They were troubled times with a conflict in the Balkans, the harbingers of the First World War, which broke out two years later. Despite the worldwide political instability, it was a time when literary activity flourished.
“When Gregor Samsa awoke one morning from troubled dreams, he found himself transformed in his bed into a monstrous insect. He lay on his back, which was as hard as an armour plate and saw as he raised his head a little, his vaulted brown belly divided by stiff, arch-shaped ribs, and the bed covers which could hardly cling to its height and were about to slide off completely. His many legs, pitifully thin compared with the rest of his bulk, waved about helplessly before his eyes.”
Gregor was a commercial traveller, living with his ageing parents [Herr and Frau Samsa] and his teenage sister [Grete]. “What an exhausting job I’ve chosen! On the move day in and day out. Business worries … and on top of that I’m saddled with the strain of all this travelling, the anxiety about train connections, the bad and irregular meals, the constant stream of changing faces with no chance of any warmer, lasting relationship. The devil takes it all!” He felt ‘condemned to work for a firm where the slightest lapse immediately gave rise to the gravest suspicion … and instant dismissal.’
Gregor mulled over quitting his job, but had to keep working to financially support his family, maintain the comfortable apartment he provided them with and to pay off his father’s debts. Regardless of the considerable expense involved, he also had plans to send his sister to the Conservatory, the following year, to train as a violinist.
Having failed in his business five years previously, Herr Samsa has been languishing at home, with no savings in hand. ‘His sister… who at 17 was still no more than a child and whose mode of life … consisting of wearing pretty clothes, sleeping late, helping in the house, indulging in a few modest amusements and above all playing the violin.’ ‘His parents did not understand the situation too well; in the course of the years they have formed the conviction that Gregor was secure in his firm for life, and besides, they were so preoccupied just now with their immediate worries that they had lost all power to look ahead.’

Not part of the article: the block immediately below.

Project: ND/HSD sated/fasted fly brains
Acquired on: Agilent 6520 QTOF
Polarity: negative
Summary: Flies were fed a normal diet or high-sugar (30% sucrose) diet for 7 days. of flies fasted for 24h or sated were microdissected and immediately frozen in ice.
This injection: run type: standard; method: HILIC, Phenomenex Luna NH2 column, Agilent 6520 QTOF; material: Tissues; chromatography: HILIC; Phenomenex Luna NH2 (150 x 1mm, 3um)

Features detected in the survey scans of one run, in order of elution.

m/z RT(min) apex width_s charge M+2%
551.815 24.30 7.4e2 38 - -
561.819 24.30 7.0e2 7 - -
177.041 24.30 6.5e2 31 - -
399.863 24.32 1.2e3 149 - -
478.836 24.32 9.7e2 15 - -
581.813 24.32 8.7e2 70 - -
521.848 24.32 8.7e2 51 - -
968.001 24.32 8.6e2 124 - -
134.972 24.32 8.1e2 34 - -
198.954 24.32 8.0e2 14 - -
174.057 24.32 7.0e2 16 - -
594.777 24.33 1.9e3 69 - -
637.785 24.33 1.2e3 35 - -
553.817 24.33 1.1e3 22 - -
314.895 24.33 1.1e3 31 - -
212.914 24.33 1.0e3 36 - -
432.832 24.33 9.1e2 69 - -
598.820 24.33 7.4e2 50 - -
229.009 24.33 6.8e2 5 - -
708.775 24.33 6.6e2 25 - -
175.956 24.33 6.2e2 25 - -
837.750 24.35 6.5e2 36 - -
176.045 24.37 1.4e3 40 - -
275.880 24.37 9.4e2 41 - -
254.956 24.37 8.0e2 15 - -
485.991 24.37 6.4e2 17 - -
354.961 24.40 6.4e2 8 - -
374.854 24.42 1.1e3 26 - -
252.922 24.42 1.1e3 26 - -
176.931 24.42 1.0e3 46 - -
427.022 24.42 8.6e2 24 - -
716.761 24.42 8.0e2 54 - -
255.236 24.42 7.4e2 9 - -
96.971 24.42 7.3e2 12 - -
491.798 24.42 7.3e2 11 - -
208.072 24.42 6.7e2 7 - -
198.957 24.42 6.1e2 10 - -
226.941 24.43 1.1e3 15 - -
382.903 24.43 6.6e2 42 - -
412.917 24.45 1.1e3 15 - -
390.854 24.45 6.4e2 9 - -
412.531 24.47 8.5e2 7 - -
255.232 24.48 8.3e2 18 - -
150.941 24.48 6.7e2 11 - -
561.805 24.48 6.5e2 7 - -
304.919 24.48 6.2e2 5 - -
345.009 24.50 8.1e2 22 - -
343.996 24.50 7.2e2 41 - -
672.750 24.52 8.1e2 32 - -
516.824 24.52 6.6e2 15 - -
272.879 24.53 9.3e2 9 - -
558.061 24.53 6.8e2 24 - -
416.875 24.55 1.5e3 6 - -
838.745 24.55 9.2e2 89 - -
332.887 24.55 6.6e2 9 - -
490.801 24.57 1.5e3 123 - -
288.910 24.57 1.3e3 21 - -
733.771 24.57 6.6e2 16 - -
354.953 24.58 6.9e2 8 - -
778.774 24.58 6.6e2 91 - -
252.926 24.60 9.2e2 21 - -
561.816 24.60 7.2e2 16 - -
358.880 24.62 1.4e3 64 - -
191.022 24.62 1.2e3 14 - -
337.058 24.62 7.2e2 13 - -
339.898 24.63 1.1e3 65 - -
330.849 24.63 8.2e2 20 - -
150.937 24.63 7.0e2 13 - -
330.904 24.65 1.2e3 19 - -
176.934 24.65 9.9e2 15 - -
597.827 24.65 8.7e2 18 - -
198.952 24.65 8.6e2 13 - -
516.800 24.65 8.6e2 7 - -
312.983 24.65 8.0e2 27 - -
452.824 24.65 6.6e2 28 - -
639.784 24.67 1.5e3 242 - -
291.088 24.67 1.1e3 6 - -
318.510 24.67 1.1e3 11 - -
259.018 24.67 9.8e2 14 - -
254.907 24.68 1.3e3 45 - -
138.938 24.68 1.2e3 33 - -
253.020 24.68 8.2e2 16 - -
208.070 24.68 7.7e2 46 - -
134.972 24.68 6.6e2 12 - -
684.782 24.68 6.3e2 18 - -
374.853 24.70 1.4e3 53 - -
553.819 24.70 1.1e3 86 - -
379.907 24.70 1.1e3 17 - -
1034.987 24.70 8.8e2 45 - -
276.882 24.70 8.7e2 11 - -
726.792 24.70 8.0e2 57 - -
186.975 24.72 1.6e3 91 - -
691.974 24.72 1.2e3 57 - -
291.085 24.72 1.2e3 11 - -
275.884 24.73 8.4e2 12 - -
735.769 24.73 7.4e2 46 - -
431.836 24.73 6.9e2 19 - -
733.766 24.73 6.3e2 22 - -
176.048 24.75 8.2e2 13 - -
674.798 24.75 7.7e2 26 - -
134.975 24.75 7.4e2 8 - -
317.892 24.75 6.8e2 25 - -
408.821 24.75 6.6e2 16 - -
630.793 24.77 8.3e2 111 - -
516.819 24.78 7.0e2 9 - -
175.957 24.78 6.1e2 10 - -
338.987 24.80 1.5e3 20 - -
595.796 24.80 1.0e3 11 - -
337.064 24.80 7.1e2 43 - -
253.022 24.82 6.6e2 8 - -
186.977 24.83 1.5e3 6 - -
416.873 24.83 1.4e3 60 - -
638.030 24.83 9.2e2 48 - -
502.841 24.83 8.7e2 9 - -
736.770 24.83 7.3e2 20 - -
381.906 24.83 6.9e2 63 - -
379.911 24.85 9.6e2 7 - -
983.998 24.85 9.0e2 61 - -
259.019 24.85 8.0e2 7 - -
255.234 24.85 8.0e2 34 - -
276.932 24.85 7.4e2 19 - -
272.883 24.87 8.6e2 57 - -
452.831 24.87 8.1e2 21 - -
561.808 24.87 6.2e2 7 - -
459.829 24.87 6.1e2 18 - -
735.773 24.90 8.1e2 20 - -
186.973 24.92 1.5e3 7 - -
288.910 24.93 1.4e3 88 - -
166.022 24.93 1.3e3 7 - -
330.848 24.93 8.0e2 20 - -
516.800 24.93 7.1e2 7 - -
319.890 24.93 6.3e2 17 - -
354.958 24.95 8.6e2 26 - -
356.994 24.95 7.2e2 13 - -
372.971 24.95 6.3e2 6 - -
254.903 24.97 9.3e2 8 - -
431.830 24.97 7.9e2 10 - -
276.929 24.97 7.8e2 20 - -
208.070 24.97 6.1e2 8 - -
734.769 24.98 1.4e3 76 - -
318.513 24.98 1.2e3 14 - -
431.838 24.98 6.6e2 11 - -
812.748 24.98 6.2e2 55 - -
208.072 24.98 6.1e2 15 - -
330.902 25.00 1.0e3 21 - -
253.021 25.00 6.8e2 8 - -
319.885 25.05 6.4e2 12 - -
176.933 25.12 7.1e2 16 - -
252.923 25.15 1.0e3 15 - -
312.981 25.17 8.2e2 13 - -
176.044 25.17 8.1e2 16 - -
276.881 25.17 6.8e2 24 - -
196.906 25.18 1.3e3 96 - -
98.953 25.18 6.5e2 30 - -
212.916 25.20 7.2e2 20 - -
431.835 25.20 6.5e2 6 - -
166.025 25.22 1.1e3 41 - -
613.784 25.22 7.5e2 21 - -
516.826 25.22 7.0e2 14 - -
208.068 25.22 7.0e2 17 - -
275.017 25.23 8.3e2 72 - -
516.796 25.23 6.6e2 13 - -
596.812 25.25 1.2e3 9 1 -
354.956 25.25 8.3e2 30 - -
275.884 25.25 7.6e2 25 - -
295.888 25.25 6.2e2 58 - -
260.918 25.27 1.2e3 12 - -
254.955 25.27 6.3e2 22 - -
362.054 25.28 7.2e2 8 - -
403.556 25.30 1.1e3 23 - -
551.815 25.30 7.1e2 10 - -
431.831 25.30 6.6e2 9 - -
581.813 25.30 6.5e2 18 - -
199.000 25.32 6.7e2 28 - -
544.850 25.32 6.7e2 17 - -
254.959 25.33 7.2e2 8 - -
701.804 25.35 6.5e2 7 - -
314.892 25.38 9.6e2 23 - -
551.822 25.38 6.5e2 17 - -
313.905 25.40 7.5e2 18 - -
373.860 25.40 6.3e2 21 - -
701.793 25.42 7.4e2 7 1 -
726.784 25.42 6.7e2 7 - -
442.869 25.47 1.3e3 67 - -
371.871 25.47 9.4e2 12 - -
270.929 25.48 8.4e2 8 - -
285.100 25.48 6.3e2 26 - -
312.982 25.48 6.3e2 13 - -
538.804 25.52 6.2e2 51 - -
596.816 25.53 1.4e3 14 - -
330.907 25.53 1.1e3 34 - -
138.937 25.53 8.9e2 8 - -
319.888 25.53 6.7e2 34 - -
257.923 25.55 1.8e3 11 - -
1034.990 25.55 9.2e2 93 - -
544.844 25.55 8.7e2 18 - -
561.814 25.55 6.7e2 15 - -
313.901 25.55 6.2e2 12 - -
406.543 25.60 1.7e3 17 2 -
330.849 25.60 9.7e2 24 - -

Since his transformation, Gregor withdrew to the dark confines of his room, ‘crawling’ around and eavesdropping on the muted conversations of his family, and retreating to his resting place under the sofa. In trying to cope with Gregor’s ‘new life’, his mother often became distraught, his father increasingly resentful, and his sister making an attempt at providing him with nourishment which was hardly palatable. With the ongoing ‘torment at home’ and the ensuing feeling of ‘helplessness’, the situation came to a head when the father displaced his anger onto Gregor by throwing apples at him. One of the apples became embedded in his back and caused the area around it to fester!!